Six Degrees of Kevin Bacon Six Degrees of Kevin Bacon is a parlor game based on the "six degrees of separation" concept, which posits that any two people on Earth are six or fewer acquaintance links apart. That idea eventually morphed into this parlor game, wherein movie buffs challenge each other to find the shortest path between an arbitrary actor and prolific Hollywood character actor Kevin Bacon. It rests on the assumption that any individual involved in the Hollywood, California, film industry can be linked through his or her film roles to Kevin Bacon within six steps. The game requires a group of players to try to connect any such individual to Kevin Bacon as quickly as possible and in as few links as possible. It can also be described as a trivia game based on the concept of the small world phenomenon. In 2007, Bacon started a charitable organization named SixDegrees.org. History The headline of The Onion, a satirical newspaper, on October 30, 2002, was "Kevin Bacon Linked To Al-Qaeda". Kevin Bacon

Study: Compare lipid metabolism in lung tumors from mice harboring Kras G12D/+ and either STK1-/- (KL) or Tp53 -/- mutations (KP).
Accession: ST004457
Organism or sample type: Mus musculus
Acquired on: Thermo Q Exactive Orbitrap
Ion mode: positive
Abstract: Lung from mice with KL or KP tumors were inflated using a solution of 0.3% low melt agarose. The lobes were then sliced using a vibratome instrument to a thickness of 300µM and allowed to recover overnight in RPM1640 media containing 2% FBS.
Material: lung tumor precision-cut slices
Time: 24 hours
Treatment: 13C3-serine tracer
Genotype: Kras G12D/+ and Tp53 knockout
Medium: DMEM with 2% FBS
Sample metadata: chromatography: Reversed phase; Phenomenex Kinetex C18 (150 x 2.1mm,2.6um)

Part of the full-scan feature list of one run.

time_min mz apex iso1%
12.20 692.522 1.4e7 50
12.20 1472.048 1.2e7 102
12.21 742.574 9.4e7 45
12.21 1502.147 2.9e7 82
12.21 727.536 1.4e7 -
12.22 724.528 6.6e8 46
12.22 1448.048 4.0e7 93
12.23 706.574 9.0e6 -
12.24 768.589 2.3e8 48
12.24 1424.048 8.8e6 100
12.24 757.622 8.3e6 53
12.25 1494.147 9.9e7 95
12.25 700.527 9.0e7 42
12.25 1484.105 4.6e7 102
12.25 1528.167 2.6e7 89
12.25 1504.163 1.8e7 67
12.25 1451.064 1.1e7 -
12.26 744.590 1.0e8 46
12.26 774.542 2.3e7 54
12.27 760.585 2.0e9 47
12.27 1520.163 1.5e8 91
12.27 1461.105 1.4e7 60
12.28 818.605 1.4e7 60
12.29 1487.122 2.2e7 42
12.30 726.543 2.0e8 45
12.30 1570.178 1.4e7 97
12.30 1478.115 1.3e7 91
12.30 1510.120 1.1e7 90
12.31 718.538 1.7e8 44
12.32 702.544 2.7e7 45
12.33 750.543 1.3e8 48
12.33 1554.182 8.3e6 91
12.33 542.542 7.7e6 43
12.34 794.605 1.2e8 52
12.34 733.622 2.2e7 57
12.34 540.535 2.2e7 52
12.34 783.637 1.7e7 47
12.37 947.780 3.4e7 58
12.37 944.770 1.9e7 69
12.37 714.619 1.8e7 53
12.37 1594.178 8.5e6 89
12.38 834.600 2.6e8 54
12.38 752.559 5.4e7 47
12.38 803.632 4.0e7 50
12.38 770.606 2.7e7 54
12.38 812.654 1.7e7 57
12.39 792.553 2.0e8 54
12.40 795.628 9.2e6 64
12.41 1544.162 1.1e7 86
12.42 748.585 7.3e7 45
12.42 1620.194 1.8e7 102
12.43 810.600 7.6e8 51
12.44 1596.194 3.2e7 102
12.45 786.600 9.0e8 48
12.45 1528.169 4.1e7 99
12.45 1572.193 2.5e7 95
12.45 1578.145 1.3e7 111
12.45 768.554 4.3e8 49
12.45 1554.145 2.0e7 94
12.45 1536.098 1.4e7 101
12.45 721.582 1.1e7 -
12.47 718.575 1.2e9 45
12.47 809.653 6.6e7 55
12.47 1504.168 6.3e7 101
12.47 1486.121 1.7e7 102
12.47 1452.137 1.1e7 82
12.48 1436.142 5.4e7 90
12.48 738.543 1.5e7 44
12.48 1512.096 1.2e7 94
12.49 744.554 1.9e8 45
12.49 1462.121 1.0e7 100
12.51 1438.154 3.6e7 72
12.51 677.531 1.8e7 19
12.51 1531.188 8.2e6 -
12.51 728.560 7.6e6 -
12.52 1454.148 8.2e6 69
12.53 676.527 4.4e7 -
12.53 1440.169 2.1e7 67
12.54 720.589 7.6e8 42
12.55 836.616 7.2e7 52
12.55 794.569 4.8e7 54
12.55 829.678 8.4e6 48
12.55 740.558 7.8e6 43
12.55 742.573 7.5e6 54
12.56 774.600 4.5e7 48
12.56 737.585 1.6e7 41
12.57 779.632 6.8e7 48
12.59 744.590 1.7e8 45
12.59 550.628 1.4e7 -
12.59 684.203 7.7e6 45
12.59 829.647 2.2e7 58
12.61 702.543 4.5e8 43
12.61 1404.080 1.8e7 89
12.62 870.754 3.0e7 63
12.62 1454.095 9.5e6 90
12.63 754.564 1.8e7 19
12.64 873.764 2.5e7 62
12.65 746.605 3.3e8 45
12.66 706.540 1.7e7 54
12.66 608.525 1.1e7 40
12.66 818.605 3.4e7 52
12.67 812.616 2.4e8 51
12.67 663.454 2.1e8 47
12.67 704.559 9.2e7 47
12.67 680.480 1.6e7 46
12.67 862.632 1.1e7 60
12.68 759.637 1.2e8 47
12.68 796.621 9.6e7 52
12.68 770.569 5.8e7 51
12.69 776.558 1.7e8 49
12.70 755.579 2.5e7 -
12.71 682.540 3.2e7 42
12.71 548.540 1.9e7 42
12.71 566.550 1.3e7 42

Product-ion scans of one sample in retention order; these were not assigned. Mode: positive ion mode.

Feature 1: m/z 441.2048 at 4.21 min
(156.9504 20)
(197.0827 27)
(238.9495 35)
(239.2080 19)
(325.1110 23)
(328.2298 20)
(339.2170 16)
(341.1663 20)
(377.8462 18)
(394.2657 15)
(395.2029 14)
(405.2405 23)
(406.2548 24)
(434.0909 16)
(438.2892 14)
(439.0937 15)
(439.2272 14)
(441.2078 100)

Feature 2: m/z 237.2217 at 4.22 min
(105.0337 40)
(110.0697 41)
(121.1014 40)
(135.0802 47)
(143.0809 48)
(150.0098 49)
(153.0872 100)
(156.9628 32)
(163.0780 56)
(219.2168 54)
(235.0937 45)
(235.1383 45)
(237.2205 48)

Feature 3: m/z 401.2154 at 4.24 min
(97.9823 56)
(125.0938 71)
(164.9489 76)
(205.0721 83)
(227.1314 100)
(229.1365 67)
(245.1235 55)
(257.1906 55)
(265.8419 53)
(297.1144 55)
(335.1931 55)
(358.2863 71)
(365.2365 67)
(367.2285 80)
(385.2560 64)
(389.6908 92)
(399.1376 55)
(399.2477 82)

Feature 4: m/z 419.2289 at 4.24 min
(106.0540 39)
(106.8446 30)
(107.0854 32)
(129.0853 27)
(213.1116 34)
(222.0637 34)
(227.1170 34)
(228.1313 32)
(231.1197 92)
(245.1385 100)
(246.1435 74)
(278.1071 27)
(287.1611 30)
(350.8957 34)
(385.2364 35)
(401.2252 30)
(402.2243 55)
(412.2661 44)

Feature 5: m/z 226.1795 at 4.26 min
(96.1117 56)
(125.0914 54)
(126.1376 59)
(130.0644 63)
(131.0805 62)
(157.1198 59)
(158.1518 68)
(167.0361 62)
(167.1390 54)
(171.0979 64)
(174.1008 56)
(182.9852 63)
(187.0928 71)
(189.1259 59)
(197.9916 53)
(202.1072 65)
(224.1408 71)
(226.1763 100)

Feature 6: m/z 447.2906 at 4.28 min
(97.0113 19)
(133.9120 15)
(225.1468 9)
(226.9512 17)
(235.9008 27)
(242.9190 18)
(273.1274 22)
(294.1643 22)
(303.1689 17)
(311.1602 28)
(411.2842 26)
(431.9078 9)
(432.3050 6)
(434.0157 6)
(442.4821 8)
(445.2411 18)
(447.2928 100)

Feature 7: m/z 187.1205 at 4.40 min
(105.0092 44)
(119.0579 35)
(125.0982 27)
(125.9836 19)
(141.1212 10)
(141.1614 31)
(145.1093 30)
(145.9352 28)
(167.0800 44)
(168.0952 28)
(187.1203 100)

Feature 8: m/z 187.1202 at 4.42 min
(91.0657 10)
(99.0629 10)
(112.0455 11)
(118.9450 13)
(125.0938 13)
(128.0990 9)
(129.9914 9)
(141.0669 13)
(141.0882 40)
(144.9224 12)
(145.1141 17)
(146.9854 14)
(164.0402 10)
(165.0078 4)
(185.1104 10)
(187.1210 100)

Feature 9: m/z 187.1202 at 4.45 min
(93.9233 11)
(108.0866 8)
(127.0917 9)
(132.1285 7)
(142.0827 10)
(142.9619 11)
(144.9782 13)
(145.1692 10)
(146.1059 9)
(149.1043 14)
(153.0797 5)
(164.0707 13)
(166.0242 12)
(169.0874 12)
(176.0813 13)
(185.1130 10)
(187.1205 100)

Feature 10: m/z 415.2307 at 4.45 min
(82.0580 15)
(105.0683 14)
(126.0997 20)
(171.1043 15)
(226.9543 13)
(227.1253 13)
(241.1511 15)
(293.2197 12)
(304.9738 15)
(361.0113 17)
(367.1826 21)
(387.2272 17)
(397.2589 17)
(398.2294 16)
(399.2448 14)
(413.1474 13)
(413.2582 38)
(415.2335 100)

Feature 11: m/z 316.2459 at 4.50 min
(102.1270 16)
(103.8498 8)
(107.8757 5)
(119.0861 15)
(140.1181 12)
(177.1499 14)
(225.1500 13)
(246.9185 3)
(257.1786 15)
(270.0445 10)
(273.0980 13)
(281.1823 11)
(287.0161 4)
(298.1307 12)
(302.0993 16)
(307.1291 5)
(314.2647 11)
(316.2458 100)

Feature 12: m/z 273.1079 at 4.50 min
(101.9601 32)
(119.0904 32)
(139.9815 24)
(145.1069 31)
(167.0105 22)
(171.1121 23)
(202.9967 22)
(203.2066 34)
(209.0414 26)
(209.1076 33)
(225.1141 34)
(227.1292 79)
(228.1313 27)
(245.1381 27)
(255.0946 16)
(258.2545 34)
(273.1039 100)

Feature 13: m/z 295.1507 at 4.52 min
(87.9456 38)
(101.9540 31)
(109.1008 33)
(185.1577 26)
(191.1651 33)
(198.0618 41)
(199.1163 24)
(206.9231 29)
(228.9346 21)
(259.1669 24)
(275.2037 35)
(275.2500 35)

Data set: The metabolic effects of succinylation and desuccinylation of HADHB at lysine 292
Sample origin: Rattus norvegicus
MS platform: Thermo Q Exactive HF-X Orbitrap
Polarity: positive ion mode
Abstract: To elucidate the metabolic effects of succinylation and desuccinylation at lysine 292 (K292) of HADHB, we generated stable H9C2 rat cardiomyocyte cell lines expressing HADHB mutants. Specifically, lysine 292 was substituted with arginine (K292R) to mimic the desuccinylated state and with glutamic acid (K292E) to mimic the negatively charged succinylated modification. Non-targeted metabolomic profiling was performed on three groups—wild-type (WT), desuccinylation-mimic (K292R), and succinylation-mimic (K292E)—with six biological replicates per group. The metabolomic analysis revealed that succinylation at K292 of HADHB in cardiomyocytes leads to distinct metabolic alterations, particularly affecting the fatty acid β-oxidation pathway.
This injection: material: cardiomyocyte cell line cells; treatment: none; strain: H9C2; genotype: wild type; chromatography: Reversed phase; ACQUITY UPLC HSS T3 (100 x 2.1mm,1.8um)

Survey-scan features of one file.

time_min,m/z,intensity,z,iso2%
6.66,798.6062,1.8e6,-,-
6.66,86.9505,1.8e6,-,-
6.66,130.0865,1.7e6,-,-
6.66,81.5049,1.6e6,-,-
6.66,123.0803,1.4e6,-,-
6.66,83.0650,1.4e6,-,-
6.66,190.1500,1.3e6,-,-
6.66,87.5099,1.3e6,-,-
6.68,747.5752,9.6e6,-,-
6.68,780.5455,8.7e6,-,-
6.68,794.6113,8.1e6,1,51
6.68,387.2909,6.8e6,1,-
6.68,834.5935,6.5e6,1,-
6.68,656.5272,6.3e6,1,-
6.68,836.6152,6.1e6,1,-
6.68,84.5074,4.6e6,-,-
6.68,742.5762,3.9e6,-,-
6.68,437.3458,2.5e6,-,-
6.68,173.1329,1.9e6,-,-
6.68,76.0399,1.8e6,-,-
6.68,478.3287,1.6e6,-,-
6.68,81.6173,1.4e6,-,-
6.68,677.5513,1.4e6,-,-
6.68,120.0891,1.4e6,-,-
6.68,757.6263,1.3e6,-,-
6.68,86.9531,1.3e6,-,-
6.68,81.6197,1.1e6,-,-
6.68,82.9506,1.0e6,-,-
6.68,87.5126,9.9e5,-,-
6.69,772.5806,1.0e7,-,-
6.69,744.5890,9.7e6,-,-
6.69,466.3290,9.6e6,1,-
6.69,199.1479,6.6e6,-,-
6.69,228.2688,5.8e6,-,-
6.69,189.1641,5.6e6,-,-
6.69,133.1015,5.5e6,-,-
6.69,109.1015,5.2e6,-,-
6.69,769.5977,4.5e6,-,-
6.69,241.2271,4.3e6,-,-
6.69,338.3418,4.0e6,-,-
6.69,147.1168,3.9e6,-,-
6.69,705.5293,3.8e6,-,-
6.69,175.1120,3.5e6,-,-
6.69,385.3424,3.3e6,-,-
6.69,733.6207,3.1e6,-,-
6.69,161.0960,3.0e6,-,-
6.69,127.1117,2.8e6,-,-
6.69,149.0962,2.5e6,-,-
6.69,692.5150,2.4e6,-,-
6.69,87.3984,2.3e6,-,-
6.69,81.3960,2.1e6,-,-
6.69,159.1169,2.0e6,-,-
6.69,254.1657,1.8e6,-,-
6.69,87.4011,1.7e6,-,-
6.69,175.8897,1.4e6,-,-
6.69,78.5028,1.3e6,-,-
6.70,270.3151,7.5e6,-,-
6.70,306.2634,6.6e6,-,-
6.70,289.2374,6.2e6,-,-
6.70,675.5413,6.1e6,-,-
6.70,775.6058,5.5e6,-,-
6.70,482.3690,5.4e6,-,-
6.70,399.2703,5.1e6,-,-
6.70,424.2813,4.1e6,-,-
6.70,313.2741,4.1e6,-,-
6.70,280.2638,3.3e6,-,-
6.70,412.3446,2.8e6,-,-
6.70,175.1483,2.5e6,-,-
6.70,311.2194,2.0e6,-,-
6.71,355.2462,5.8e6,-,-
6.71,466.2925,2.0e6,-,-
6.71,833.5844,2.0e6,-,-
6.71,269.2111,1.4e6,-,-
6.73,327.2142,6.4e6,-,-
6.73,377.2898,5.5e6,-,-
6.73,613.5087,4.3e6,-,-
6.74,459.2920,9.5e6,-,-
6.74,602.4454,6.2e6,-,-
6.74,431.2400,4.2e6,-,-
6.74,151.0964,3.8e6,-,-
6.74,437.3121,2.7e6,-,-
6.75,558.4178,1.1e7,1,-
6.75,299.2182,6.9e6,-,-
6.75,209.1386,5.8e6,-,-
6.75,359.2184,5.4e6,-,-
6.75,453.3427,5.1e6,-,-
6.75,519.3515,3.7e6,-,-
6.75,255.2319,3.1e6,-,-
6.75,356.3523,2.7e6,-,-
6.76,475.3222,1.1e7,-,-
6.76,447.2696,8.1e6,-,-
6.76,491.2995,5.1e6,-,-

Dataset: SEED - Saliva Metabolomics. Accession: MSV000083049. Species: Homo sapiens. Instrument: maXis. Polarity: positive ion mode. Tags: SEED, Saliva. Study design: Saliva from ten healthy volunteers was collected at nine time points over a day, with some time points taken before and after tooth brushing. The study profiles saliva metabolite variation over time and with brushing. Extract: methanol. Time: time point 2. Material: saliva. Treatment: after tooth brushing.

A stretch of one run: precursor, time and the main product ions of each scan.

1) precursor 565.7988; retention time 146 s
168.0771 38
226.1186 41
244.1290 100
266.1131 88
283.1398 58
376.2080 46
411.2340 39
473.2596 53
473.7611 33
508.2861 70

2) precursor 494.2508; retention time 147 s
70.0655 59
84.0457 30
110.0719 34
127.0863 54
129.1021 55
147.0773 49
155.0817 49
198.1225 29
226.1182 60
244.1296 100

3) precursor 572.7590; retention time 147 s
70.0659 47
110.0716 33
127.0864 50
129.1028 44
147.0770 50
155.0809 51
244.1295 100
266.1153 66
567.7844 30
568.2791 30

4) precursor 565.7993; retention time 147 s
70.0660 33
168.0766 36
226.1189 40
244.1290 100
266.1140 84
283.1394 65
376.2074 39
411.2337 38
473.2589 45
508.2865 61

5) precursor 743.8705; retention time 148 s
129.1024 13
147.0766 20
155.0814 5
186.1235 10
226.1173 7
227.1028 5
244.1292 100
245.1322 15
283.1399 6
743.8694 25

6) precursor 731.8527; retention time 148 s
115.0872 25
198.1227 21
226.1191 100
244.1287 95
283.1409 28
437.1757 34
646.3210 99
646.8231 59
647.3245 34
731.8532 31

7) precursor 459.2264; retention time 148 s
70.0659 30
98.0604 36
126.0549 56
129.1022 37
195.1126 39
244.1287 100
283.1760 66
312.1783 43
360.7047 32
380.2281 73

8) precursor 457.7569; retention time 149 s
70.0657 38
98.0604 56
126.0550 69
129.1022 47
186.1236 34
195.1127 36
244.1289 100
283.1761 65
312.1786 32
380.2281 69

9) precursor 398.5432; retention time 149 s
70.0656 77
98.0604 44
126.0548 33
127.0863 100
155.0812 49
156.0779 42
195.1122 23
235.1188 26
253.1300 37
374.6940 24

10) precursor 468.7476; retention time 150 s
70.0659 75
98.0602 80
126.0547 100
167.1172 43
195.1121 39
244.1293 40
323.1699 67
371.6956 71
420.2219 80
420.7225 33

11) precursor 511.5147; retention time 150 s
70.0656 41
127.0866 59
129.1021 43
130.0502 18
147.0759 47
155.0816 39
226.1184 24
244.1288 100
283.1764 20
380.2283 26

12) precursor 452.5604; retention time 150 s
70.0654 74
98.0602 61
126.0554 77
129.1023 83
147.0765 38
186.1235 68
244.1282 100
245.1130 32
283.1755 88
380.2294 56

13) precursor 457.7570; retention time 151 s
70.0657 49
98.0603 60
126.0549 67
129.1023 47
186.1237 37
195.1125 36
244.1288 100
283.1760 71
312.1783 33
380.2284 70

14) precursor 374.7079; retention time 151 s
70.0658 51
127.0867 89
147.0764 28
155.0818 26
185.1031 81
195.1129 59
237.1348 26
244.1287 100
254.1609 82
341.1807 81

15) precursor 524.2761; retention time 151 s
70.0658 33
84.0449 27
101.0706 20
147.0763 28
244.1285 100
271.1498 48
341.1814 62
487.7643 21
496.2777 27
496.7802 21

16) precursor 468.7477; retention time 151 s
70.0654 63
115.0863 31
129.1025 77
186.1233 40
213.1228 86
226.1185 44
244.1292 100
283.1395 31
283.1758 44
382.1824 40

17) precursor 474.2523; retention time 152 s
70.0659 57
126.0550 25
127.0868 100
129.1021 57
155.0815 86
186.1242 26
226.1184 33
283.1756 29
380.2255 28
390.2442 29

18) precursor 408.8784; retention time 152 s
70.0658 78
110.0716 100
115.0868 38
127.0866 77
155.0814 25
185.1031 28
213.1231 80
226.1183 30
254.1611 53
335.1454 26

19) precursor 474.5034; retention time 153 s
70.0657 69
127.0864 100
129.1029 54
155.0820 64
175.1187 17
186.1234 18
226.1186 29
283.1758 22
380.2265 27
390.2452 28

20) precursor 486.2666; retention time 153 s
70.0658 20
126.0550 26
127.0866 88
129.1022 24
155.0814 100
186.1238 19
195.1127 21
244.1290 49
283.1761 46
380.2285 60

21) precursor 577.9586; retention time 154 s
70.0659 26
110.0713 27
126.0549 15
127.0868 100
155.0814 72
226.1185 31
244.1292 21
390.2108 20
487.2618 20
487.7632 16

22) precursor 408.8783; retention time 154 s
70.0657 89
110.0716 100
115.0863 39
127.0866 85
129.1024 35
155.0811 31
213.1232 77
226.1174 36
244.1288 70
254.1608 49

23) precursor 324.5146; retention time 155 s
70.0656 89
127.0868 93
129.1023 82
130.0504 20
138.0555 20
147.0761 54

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Some thoughts on questioning….. DHS drama teacher, Learning Leader and occasional blogger Lesley Graney has been thinking about questioning…… There is a lot of chat about the Big 4 in our school. It’s everywhere; if only the big 4 were sleep, cheese, red wine and Strictly Come Dancing, it would be easy for me. But no, the Big 4 are ‘Challenge’, ‘Independence’, ‘Feedback’ and ‘Questioning’. For me it would be: Challenge - surely the most difficult with a name like that.Independence - I know we are all capable of it; we learn to walk, ride a bike, work out a new phone or in my case we don’t. So my easiest would be questioning. We started with questioning this week. I have tried to give feedback to my husband for example this evening when he said the plughole needed ‘defuzzing’ as the water is draining slow. So, back to questioning. Then actually I thought about it. Consider my husband and I again, who you are getting to know a lot about through these blogs. Me: “How was work today?” Him: “Fine” Son: “Yes” Like this: